Regional elections in Germany – Scholz’s SPD largely wins its first test at the ballot box


The German Chancellor’s party, which succeeded Angela Merkel in December 2021, would win 43% in Sunday’s elections in the Saar region.

The Social Democrats relied on the popularity of their regional leader, Anke Rehlinger, 45, a lawyer and holder of the Saar Bullet Record.


Just over a hundred days after coming to power, German Chancellor Olaf Scholz’s Social Democratic Party has won its first election, a regional election in the Saarland.

The chancellor’s party won 43% of the vote, compared to 27.5% for the CDU Christian Democrats, who have led this small region in western Germany for more than 20 years, according to an estimate from Infratest.Dimap for the public channel ARD. The Social Democrats, who have been at the helm of the ruling coalition since early December, would thus get more than 13 points compared to the previous election in 2017 in this country, the least in Germany after the cities of Berlin, Hamburg and Bremen.

Given as dying a few months ago, before winning a surprise victory in the September parliamentary elections, the SPD will thus put an end to 22 years of conservative rule in this small border region of France.

More than 13 points compared to 2017

This life-size test since Olaf Scholz’s takeover of power, at the head of a coalition formed with environmentalists and liberals, is the first in an election “super year” in Germany, marked by three other regional elections. . In five years, the Social Democrats have thus managed to completely reverse the development with the CDU, which had clearly won in 2017 with more than 40% of the vote.

The question, however, is what national experience can be drawn from this election in this very small region. National opinion polls actually show an erosion of the SPD since the parliamentary elections: they are now overtaken by the Conservatives, and Olaf Scholz is the subject of numerous criticisms, particularly directed at his lack of leadership in light of the war in Ukraine or the pandemic.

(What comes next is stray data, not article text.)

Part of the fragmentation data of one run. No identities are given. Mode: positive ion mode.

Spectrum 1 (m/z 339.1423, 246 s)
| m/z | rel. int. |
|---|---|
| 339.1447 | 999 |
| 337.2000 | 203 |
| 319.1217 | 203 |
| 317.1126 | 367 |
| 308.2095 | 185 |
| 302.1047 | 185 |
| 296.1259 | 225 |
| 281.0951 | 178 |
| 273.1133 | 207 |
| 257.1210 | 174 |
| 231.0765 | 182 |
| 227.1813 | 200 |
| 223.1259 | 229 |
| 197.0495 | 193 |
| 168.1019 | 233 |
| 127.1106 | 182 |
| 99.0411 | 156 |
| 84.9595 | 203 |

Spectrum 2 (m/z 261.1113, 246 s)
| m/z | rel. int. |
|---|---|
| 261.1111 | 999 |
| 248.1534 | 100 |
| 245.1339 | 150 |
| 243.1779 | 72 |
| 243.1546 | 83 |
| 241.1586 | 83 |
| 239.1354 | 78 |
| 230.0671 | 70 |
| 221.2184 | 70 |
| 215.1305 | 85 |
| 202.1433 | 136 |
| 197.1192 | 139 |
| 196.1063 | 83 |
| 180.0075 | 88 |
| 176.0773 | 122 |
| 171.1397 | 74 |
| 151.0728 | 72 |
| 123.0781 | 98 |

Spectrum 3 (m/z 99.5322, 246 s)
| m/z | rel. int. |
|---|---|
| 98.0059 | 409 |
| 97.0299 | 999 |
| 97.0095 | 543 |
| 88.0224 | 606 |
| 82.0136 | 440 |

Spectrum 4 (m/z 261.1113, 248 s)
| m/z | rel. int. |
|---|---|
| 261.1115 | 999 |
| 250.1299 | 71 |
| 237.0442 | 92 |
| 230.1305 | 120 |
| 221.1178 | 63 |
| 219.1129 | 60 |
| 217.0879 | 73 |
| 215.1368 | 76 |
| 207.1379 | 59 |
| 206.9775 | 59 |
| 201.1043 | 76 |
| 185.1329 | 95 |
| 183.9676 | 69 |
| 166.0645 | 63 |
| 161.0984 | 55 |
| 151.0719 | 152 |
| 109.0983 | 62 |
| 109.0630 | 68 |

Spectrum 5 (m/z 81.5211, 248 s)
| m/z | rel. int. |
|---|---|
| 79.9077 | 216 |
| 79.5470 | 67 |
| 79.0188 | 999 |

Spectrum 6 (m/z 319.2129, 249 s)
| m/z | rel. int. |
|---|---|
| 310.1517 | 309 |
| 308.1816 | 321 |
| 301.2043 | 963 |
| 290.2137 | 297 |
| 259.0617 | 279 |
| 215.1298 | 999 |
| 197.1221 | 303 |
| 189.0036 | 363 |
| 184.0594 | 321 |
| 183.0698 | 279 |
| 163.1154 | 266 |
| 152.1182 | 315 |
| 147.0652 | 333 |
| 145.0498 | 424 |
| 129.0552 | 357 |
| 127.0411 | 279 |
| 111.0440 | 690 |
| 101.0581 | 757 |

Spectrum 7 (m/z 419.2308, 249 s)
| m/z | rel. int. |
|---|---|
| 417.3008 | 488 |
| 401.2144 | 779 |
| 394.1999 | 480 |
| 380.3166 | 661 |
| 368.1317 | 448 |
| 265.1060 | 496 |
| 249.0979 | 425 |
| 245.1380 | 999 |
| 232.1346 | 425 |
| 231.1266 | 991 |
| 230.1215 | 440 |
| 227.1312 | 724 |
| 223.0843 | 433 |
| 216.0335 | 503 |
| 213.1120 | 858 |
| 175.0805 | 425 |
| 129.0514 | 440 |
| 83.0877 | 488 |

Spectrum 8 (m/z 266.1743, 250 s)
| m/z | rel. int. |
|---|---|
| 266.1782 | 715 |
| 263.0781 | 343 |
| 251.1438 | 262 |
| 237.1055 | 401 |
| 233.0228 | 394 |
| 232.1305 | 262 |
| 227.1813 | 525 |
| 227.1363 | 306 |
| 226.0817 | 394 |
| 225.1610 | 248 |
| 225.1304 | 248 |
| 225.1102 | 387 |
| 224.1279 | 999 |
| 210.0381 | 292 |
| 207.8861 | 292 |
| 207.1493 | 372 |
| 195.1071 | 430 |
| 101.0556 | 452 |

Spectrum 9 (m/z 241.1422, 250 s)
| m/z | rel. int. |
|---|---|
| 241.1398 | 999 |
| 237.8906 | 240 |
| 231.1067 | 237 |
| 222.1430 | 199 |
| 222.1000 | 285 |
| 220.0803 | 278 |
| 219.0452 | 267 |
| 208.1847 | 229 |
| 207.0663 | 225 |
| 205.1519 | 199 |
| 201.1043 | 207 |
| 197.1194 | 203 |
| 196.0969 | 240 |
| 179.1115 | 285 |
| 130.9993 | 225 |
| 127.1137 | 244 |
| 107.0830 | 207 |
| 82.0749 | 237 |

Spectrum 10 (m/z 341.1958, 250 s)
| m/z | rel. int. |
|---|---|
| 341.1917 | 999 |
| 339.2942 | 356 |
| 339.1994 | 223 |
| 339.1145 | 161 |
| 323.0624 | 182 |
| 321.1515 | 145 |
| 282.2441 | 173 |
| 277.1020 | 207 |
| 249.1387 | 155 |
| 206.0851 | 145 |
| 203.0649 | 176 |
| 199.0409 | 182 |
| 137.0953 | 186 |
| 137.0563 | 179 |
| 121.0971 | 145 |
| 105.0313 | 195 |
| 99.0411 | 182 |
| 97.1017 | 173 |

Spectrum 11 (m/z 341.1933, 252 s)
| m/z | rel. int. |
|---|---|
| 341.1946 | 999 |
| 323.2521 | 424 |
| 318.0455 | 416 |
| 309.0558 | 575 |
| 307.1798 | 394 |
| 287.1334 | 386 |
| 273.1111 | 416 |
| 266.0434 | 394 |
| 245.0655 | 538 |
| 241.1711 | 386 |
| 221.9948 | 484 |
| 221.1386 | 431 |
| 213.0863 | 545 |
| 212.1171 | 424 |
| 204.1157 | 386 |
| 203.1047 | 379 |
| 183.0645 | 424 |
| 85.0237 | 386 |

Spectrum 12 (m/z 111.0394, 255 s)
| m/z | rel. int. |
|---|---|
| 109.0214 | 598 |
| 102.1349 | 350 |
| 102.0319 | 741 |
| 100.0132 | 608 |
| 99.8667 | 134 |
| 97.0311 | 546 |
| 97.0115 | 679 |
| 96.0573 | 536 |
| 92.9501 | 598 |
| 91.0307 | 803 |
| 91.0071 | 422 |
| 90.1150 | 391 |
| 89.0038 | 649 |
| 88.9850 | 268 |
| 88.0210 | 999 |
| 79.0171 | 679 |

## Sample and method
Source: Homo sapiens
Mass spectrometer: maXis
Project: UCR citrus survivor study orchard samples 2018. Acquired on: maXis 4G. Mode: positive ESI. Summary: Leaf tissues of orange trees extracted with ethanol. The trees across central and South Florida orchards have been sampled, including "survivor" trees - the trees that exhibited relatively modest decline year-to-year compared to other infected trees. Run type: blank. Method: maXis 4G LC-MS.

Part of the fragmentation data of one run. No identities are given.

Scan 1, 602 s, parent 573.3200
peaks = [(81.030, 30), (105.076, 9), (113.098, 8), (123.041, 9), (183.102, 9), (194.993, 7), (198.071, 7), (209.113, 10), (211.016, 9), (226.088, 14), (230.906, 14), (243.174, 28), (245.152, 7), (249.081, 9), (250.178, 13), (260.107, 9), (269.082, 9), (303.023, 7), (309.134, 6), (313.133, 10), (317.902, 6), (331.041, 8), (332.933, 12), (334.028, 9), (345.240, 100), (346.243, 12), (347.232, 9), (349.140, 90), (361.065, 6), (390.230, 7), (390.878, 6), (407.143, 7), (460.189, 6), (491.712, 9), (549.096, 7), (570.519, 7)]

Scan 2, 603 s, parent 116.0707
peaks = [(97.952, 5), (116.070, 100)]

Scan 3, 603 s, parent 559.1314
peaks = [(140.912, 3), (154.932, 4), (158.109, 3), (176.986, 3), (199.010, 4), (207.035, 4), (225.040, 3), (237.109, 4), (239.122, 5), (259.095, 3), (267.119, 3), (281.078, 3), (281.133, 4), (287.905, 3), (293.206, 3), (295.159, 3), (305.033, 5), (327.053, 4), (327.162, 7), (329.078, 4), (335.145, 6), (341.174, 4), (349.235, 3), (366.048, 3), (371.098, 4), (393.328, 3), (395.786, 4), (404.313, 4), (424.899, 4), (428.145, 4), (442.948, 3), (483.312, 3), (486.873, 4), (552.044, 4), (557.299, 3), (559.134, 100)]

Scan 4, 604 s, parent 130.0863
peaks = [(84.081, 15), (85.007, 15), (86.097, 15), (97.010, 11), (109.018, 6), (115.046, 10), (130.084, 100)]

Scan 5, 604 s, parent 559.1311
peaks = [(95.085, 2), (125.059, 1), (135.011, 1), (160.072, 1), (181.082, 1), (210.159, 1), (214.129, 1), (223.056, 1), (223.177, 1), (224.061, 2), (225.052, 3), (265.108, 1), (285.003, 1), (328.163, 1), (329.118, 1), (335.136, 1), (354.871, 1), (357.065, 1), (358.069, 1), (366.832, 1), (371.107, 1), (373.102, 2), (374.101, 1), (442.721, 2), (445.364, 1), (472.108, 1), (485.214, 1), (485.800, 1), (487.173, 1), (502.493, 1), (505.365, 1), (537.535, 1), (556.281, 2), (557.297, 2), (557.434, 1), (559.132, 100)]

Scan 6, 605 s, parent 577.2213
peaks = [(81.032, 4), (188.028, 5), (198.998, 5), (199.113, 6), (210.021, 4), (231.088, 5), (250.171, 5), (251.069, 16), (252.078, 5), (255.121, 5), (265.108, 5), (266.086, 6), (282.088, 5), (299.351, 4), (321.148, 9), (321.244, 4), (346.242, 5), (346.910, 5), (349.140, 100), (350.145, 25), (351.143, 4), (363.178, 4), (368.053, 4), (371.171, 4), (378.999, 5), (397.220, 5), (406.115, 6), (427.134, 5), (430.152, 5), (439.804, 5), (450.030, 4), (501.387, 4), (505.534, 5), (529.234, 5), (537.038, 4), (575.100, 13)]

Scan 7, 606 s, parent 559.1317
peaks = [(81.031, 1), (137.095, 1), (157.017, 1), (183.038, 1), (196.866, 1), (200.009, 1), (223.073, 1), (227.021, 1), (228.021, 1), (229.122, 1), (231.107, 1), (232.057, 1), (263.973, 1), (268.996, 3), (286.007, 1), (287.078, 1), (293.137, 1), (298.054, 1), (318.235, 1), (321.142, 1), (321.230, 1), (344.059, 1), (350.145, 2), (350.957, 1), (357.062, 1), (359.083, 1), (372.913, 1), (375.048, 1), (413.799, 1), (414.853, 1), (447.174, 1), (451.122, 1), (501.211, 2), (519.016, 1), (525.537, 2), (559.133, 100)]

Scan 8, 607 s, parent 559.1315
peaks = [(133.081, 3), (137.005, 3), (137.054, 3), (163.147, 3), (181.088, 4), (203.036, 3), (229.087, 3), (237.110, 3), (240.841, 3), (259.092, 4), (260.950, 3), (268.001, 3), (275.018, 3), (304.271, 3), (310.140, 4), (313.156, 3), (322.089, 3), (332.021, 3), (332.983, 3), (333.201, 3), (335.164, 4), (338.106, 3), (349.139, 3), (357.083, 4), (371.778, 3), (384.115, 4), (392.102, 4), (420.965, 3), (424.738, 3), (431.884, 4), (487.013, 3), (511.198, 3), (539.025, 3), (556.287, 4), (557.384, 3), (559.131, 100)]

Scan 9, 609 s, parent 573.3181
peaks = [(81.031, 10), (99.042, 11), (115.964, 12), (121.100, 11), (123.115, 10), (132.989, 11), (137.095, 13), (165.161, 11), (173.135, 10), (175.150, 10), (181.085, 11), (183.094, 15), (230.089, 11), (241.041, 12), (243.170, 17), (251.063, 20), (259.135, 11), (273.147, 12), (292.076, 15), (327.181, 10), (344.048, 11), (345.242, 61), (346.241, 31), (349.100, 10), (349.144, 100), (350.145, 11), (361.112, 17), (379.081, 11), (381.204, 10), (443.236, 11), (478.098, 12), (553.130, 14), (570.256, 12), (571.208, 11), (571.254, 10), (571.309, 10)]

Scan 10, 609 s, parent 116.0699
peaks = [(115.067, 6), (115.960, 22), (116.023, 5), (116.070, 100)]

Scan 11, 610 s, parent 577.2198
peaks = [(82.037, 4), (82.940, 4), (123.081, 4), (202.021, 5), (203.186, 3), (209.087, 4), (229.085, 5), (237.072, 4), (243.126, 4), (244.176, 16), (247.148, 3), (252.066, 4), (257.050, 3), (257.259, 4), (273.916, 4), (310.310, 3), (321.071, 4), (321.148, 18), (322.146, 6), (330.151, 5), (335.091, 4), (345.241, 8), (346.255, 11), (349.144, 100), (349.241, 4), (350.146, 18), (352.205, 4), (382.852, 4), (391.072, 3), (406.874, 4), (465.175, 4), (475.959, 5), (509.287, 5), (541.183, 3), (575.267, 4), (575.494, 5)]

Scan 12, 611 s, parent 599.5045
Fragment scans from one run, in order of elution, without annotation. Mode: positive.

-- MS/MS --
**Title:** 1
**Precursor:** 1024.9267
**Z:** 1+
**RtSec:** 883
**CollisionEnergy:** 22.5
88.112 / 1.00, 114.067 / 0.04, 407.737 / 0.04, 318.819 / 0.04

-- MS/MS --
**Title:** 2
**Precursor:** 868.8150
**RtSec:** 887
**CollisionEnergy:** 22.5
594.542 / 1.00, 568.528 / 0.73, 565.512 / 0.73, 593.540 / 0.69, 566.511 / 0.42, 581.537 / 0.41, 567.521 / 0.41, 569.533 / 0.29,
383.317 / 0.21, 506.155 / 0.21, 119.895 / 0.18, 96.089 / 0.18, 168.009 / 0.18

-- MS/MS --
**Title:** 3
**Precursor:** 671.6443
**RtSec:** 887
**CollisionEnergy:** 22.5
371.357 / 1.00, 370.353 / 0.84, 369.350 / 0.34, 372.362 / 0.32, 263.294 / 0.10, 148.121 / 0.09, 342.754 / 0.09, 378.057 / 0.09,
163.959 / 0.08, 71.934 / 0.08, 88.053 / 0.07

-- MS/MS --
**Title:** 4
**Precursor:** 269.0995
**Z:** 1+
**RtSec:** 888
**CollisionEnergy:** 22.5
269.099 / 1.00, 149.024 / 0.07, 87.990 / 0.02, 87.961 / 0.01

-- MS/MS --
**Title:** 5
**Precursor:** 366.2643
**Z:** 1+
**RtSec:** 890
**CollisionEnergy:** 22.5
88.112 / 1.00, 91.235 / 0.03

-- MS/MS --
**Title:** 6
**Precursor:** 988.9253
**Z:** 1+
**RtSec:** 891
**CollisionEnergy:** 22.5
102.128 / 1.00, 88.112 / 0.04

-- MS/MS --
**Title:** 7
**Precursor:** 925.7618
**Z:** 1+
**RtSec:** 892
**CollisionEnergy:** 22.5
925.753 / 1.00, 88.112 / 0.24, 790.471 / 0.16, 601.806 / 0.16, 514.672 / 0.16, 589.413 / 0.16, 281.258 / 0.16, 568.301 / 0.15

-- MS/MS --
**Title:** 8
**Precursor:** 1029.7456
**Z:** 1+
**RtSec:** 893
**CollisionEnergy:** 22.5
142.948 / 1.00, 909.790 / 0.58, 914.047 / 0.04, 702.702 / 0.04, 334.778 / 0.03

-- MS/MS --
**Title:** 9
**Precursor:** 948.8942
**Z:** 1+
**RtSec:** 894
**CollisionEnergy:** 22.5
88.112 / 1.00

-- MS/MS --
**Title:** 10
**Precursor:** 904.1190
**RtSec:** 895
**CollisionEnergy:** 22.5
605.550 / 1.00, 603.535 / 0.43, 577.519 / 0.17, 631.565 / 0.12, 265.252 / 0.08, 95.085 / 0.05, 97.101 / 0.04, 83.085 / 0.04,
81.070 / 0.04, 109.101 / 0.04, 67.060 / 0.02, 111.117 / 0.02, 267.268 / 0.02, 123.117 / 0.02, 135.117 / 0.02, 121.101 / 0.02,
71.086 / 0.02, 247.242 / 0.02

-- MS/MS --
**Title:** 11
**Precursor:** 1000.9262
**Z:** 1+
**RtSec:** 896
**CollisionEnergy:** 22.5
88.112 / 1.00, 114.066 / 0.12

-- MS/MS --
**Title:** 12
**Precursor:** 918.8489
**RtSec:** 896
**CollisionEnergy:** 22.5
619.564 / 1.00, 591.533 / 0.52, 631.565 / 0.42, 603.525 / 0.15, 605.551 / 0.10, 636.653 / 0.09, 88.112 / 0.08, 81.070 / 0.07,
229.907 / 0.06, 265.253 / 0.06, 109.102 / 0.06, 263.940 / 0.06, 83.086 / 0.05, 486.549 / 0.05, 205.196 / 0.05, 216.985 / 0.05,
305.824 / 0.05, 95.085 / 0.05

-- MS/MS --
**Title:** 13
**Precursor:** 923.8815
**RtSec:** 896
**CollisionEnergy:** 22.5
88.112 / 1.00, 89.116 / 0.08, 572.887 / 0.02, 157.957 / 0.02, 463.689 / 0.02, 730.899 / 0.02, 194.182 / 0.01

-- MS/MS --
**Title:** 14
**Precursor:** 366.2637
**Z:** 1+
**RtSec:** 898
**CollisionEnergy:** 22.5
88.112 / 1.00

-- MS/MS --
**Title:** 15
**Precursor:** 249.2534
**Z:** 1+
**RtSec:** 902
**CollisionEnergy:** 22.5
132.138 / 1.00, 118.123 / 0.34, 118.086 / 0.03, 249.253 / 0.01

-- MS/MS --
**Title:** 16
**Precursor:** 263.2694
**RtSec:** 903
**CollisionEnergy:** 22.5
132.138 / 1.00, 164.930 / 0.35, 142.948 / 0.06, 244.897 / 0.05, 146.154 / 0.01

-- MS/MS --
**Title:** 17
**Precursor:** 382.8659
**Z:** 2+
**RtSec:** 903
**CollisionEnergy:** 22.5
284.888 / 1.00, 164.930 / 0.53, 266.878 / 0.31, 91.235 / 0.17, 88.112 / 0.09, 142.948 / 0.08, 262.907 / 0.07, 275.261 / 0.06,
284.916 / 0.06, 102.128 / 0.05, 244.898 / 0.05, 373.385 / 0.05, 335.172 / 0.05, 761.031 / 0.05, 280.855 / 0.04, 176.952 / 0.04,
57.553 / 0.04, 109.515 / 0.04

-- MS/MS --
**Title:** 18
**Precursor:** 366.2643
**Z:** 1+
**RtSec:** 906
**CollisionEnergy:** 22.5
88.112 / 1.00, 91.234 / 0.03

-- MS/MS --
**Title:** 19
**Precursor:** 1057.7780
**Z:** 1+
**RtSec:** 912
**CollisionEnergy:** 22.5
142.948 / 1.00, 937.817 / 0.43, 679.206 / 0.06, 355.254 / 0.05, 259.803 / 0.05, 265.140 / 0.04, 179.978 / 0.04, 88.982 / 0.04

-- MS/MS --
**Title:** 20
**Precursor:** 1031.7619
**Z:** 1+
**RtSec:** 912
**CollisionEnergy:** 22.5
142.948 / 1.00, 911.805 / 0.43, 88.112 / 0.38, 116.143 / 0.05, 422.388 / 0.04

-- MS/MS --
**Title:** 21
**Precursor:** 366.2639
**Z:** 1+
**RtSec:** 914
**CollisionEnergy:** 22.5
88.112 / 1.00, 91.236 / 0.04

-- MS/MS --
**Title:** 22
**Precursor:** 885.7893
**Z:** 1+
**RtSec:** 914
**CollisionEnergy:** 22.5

In the Saarland itself, however, the SPD seems to have benefited from a form of sacred union that followed the Russian invasion of Ukraine. “Everything that is being said and done now is under the influence of war. This is not the time to do the opposition “, summed up before the vote Thorsten Frei, one of the leaders of the CDU group in the Bundestag. The SPD and the CDU thus have every opportunity in this small region bordering France to renew the coalition they have formed for many years, but this time with the Social Democrats as the dominant force.

The ecologists and liberals in the FDP, including members of Olaf Scholz’s coalition, would just reach the 5% limit needed to sit in the regional parliament. According to this poll, the far right wing AfD could also sit with 5.5%. The radical left wing Die Linke, on the other hand, would lose more than 10 points in five years to reach only 2.7% in this country, which was once one of these strongholds.


Radical left wing in decline

The Social Democrats relied on the popularity of their regional leader, Anke Rehlinger, 45, a lawyer and holder of the Saar Bullet Record. The Minister of Economic Affairs and Deputy Chairman of the former regional government, Anke Rehlinger, has a good image with Saarland, who especially appreciates her commitment to the victims of deindustrialisation.

His opponent, the current Prime Minister Tobias Hans, 44, is to hand over the leadership of a country he has held for four years. In pursuit of a new impetus after its defeat in September, which ended with 16 years at the helm of the country, the CDU, now led by a rival to Angela Merkel, Friedrich Merz, has therefore still work to do in hopes of regaining control of the country. Germany. Elected in January on a very right-wing line, Friedrich Merz canceled his visit at a rally on Thursday and appeared to have drawn a line under victory even before the opening of polling stations.

After four mandates from Angela Merkel, the CDU seems to be causing a “general fatigue”, assesses the weekly Der Spiegel. Elections follow in May in Schleswig-Holstein and North Rhine-Westphalia, the most populous region in Germany, before Lower Saxony in October.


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